• Low altitude: Mach 1.2 (1,500 km/h)
  • Combat radius: unlimitedFoxhound 3
  • Service ceiling: 25,000 m
  • Rate of climb: 306 m/s
  • Thrust/weight: 1.25 to 1
  • Maximum g-load: 5 g

 


 

 

Robotech (R) is the property of Harmony Gold. This document is in no way intended to infringe upon their rights.

Content by Tim Wing

Copyright © 2015 Tim Wing

 

 

Микоян-Гуревич МиГ-21 Истребитель Балалайка

Mikoyan-Gurevich MiG-21 Balalaika (Fishbed) Fighter Aircraft

by Tim Wing

The Mikoyan-Gurevich MiG-21 (Russian: Микоян и Гуревич МиГ-21; UEDF reporting name: Fishbed) was a supersonic jet fighter aircraft, designed by the Mikoyan-Gurevich Design Bureau in the Soviet Union. It was popularly nicknamed “Balalaika”, from the aircraft’s resemblance to the Russian stringed musical instrument.

Fishbed 1AThough considered antiquated by the beginning of the Robotech era, due to the type’s high production numbers it remained in service well into the inter-war period. When the SDF-1 crashed landed on Earth, the MiG-21 was no longer in service with the Soviet Air Force. It did, however, make up the bulk of many third world air forces all over the world. After the end of the 1st Robotech War, these planes continued with many of these air forces, simply because there was no other choice for the time being. After the formation of the Eastern Block of Soviet Independent States (EBSIS), the MiG-21 saw a brief period of renewal, as many of the member states had their gaining fleets upgraded with newer technology. This of course was little more than a stop gap. By 2022, all MiG-21s had been retired in the EBSIS, having been replaced by newer aircraft. As an interesting side note, the MiG-21 even saw use in the United Earth Defense Force (UEDF), for a very brief period of time, as former Indian Air Force squadrons were integrated in 2018.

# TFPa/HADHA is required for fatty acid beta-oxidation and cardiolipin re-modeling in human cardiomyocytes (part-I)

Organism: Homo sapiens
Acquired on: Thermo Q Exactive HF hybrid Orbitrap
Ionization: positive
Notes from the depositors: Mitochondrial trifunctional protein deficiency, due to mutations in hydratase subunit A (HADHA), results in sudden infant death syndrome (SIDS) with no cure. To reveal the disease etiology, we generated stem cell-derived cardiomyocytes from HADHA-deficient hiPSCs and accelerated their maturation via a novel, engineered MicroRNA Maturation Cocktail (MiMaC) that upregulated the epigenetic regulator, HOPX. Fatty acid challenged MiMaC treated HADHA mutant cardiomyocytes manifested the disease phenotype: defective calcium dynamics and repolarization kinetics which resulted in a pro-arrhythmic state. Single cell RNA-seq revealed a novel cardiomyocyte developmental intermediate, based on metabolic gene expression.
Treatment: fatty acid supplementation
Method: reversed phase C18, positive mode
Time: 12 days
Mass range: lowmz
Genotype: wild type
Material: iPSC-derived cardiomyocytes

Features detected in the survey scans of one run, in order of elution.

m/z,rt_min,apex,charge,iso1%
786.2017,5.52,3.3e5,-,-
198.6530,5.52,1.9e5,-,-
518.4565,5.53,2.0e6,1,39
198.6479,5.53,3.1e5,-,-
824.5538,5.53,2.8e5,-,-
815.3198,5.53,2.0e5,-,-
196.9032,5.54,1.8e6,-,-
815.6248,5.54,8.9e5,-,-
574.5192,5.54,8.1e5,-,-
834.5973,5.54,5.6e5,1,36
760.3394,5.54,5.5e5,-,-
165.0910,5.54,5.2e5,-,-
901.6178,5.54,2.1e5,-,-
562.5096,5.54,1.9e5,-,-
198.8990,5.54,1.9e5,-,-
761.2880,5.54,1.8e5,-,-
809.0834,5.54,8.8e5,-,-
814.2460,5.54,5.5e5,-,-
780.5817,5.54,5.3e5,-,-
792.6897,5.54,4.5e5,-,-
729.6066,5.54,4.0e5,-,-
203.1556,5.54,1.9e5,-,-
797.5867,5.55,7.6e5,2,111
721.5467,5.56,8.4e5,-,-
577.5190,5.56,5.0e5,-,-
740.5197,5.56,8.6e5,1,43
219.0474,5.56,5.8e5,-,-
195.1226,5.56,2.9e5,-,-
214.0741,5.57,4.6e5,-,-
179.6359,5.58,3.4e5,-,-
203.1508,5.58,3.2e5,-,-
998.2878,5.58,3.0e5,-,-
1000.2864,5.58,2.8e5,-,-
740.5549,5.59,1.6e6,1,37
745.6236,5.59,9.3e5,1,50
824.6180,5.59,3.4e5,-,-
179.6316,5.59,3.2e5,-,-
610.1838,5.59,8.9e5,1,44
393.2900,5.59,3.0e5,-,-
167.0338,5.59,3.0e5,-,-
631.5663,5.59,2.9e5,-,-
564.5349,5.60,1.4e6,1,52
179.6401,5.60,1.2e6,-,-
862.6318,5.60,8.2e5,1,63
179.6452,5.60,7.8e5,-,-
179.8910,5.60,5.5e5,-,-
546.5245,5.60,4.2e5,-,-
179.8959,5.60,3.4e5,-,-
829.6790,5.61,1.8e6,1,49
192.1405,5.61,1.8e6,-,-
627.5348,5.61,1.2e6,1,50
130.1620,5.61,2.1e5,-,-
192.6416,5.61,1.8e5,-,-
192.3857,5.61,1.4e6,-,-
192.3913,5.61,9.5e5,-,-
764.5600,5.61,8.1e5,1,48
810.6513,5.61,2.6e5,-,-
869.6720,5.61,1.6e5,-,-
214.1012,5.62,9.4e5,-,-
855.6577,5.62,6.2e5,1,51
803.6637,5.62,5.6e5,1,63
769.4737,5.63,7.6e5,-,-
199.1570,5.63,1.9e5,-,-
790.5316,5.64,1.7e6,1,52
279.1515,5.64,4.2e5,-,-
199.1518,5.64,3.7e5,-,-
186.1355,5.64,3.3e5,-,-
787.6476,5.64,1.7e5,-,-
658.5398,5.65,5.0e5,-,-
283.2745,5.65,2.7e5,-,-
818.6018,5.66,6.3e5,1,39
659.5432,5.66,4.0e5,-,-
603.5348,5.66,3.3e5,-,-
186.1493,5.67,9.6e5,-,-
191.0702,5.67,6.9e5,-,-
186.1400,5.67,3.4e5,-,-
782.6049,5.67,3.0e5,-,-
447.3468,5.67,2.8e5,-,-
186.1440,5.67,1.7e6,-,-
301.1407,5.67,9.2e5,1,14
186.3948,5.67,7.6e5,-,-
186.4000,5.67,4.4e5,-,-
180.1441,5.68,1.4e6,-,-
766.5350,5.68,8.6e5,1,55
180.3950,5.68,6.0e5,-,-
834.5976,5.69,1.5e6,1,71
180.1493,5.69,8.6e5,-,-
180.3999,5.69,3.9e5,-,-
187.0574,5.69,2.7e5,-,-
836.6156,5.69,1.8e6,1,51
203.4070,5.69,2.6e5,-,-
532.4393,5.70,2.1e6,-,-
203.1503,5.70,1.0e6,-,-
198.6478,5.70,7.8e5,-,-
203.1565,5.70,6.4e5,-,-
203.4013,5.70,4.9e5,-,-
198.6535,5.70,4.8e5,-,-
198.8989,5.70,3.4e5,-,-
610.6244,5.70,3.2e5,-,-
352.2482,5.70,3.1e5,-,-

Though the MiG-21 was by no means a match for modern fighters in the early part of the 21st Century, it did have the ability to surprise those who failed to take it seriously. In upgraded form, the MiG-21 had an excellent thrust to weight ratio and its small size made it a very hard to spot target. From the front, the MiG-21 presented a very small radar cross section. This allowed the plane’s pilots to get well within the firing envelope of its air to air missiles. If the MiG-21 was lucky enough to make it to the merge, its excellent maneuverability at least gave it a fighting chance against adversaries several generations newer.

  • Role: Fighter
  • Manufacturer: Mikoyan-Gurevich OKB
  • First flight: 14 February 1956 (Ye-2)
  • Introduction: 1959 (MiG-21F)
  • Status: Retired
  • Primary users: Soviet Air Force, Indian Air Force
  • In service: 1960-2022
  • Produced: 1959 (MiG-21F) to 1985 (MiG-21bis)
  • Number built: 11,496

 

 


 

 

Robotech (R) is the property of Harmony Gold. This document is in no way intended to infringe upon their rights.

Content by Tim Wing

Copyright © 2015 Tim Wing

 

 

Миль Ми-28 Вертолет Атака

Havoc 1
Mil Moscow Helicopter Plant Mi-28 (Havoc) Attack Helicopter

by Tim Wing

The Mil Mi-28 (UEDF reporting name “Havoc”) was a Soviet all-weather anti-armor attack helicopter. After a protracted development period, the first all-weather version, the Mi-28N, entered service with the Soviet Air Force. The Mi-28 went on to equip the air forces of several other Warsaw Pact states, and later became the primary attack helicopter for several air forces within the Eastern Block of Soviet Independent States. The type served through till the Invid Invasion.